rifle pits and forming abatis by felling timber, but the supply of tools was wholly inadequate, and before the works were scarcely half completed the enemy appeared in our front on Wednesday, the 12th, about 12 m.
After this the incessant fire from the enemy's sharpshooters rendered labor upon our works almost impossible during the day, and large fatigue parties were necessary during the entire nights of Wednesday, Thursday, and Friday, although the weather was intensely cold.
On Thursday, the 13th, the Fourteenth Mississippi, commanded by Major W. L. Doss, and the Forty-first Tennessee, commanded by Colonel Farquharson, were temporarily attached to my brigade. The center of my portion of the line, being the most elevated and commanding point, was defended by Captain Porter's light battery of six guns, while Captain Graves' battery was posted near the left, commanding a long, wide valley, separating my left from Colonel Heiman's right. The position was an admirable one to support my left and Colonel Heiman's right, while it also commanded the hills immediately in front.
About 11 o'clock on Thursday I discovered the enemy moving in considerable force upon Colonel Heiman's center, and before the column came within range of Colonel Heiman, and, indeed, before to could be seen from Colonel Heiman's position, I directed Captain Graves to open fire from all his guns, which he did with such spirit and fatal precision that in less than fifteen minutes the whole column staggered of the hill still farther to our left, when Colonel Heiman opened fire upon it and drove it beyond range of both his and my guns.
Later in the day the enemy planted one section of a battery on a hill almost in front of Captain Graves and opened and enfilading fire upon the left of my line, and at the same time a cross-fire upon Colonel Heiman. Captain Graves, handling his favorite rifle piece with the same fearless coolness that characterized his conduct during the entire week, in less than ten minutes knocked one of the enemy's guns from its carriage, and almost at the same moment the gallant Porter disabled and silenced the other, while the supporing infantry retreated precipitately before the storm of grape and canister poured into their ranks from both batteries.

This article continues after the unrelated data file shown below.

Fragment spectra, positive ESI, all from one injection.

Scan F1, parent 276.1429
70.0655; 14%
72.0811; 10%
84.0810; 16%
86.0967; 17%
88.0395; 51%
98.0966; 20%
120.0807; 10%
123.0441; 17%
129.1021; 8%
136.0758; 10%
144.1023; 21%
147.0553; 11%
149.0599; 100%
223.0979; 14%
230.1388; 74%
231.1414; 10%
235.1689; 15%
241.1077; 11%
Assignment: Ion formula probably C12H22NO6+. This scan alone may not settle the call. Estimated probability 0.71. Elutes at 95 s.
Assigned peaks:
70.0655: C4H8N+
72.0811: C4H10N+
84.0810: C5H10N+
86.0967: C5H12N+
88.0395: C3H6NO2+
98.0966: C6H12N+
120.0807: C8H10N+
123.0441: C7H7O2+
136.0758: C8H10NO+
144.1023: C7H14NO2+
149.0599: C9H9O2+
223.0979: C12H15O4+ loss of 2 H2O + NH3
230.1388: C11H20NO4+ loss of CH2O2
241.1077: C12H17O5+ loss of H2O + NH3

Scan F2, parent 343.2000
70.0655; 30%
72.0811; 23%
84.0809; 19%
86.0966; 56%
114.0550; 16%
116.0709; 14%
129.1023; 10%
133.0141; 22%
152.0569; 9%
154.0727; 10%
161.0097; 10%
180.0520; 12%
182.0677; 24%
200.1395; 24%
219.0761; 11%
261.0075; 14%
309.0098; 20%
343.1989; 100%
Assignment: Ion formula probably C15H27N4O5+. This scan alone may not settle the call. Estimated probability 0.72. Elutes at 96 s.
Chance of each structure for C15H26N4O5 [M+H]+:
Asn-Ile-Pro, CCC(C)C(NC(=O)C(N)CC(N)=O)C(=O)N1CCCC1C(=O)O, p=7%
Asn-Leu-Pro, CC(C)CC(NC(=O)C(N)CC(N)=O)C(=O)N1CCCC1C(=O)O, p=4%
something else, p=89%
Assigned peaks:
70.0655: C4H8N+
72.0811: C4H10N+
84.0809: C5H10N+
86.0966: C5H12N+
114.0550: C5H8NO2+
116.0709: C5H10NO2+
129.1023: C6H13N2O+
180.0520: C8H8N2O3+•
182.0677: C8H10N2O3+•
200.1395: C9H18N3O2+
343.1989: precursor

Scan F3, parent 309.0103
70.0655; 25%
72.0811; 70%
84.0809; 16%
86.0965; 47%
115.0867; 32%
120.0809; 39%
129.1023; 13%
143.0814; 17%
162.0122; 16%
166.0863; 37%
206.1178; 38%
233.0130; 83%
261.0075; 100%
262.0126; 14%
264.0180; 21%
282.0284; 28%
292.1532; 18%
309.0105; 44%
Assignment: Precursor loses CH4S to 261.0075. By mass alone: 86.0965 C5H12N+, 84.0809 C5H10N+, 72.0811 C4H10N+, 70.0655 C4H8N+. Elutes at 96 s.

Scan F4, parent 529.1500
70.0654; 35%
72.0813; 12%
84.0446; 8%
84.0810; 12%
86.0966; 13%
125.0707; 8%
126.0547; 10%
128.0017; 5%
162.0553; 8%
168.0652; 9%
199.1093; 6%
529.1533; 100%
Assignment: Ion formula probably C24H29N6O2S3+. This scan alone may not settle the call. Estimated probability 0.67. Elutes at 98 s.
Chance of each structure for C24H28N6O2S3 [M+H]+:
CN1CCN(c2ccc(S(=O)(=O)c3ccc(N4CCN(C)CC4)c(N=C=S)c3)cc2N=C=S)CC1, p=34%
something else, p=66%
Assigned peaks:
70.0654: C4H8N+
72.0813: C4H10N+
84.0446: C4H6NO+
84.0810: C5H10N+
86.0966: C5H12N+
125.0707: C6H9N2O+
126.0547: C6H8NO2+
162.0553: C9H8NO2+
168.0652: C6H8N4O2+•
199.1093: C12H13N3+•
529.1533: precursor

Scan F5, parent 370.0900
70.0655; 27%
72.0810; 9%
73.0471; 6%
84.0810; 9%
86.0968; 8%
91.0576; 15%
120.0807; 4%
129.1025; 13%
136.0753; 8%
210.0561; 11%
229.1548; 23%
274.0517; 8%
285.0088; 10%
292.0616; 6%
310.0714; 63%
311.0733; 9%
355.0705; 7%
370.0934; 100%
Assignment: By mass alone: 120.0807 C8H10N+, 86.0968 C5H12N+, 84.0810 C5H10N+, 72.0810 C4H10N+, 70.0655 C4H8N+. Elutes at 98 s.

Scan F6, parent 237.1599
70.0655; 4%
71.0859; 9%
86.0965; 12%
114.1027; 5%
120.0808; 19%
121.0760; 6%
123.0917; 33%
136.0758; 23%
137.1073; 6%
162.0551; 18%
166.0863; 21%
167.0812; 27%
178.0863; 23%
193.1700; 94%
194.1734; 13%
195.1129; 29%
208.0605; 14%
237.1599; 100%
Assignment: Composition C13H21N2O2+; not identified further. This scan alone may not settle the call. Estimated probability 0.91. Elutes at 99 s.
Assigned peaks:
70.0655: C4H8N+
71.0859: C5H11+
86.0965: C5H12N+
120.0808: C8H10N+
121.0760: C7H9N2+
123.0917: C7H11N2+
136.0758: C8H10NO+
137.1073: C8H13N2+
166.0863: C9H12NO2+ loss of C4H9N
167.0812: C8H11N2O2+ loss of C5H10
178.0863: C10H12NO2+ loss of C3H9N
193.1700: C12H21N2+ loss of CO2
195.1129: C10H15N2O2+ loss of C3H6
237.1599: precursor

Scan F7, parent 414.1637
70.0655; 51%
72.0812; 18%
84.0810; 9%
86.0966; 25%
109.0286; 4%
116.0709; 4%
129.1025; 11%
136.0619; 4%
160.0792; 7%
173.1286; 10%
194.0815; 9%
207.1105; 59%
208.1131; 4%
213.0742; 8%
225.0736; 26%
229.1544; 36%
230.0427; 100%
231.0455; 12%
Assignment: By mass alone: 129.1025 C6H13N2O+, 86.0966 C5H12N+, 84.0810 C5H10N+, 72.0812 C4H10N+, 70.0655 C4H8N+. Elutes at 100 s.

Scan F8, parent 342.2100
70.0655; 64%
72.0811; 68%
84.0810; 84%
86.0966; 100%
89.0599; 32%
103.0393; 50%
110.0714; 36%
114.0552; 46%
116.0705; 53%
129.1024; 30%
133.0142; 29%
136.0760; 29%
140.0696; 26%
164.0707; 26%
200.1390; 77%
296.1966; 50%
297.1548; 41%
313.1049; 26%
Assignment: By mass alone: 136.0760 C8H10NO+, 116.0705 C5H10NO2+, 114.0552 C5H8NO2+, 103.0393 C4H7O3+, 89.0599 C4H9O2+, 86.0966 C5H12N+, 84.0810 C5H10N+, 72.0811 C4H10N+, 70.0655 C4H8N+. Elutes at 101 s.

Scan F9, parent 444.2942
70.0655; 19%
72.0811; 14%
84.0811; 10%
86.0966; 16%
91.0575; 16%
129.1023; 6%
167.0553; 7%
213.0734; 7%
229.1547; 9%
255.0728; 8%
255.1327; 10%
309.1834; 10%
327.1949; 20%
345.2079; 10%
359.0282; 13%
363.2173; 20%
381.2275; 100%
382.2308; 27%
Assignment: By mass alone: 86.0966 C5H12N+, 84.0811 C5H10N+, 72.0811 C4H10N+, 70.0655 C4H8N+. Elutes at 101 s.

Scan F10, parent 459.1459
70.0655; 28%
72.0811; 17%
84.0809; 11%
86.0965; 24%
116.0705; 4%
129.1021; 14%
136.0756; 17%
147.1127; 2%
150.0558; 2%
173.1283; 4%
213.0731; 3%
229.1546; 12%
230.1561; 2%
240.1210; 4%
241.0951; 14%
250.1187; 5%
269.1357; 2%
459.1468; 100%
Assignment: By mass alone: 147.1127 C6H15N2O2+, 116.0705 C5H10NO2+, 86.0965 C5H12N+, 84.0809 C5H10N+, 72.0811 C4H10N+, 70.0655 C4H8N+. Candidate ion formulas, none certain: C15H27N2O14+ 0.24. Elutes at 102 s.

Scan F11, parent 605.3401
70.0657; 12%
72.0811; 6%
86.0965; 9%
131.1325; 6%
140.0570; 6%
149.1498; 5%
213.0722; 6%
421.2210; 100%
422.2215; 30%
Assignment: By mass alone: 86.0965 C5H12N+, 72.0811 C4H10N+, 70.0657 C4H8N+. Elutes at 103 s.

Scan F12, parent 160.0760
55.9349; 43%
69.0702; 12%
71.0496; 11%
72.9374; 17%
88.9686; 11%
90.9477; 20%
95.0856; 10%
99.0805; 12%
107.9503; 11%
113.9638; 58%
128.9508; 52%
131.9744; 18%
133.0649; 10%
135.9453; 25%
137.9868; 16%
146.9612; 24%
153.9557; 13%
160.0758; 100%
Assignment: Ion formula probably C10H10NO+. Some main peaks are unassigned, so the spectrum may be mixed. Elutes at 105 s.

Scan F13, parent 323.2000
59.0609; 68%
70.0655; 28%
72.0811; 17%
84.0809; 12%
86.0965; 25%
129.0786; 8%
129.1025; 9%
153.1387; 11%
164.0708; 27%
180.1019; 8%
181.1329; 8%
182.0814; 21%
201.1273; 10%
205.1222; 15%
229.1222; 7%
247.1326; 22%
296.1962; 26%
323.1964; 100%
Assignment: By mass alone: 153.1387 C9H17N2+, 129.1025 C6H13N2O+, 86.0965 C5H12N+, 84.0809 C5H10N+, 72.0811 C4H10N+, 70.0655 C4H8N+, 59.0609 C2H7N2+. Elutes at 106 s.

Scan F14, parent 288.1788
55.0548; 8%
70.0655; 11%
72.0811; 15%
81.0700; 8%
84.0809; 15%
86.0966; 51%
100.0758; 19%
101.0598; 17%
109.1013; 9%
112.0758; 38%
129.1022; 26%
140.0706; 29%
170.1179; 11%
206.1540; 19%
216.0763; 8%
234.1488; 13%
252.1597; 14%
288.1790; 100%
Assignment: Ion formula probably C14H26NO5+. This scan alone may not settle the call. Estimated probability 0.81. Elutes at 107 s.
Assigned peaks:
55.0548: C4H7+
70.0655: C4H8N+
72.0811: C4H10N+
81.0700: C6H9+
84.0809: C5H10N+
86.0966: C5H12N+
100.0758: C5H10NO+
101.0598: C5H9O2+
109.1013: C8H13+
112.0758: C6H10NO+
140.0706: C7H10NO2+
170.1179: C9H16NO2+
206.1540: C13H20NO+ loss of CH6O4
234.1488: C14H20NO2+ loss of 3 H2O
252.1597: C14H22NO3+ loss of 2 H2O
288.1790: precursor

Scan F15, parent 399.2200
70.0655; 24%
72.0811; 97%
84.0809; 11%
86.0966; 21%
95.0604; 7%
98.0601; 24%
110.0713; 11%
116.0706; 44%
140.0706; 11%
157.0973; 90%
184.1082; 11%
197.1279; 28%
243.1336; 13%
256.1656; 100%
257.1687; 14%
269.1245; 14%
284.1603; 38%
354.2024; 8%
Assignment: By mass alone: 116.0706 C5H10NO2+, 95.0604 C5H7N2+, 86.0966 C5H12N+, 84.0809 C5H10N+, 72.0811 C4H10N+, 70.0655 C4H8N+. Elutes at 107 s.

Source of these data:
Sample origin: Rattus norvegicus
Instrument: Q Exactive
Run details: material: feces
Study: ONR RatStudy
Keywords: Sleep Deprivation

Nearly one-half of my command was constantly deployed in the rifle pits, while the residue was held under arms and in positions a reserve; but on Thursday, Colonel Hanson, on the extreme right, being attacked by a large force, I sent, by General Buckner's orders, the Eighteenth Tennessee to his support, which remained with him until Friday night.
On Saturday morning I had orders to move my command towards the left so soon as Colonel Head should relieve my men in the rifle pits. He was late in reporting, and, without waiting longer, I put the column in motion, directing the men in the rifle pits to follow us as soon as relieved, which they did very promptly, but in some disorder. My whole command was provided with three days' cooked rations, and marched with their knapsacks, the purpose being to turn the enemy's right wing and march out on the Wynn's Ferry road to fall back upon Nashville.
Arriving at the point where the Wynn's Ferry road crosses the entrenchments, the Third Tennessee was deployed in the rifle pits, while remaining regiments were held in reserve. The enemy had already been attacked on his right by our left wing, and we were awaiting the proper moment of co-operation, and by General Buckner's directions I sent the Fourteenth Mississippi to the front as skirmishers, the enemy occupying a hill in considerable force not far distant. The Third and Eight-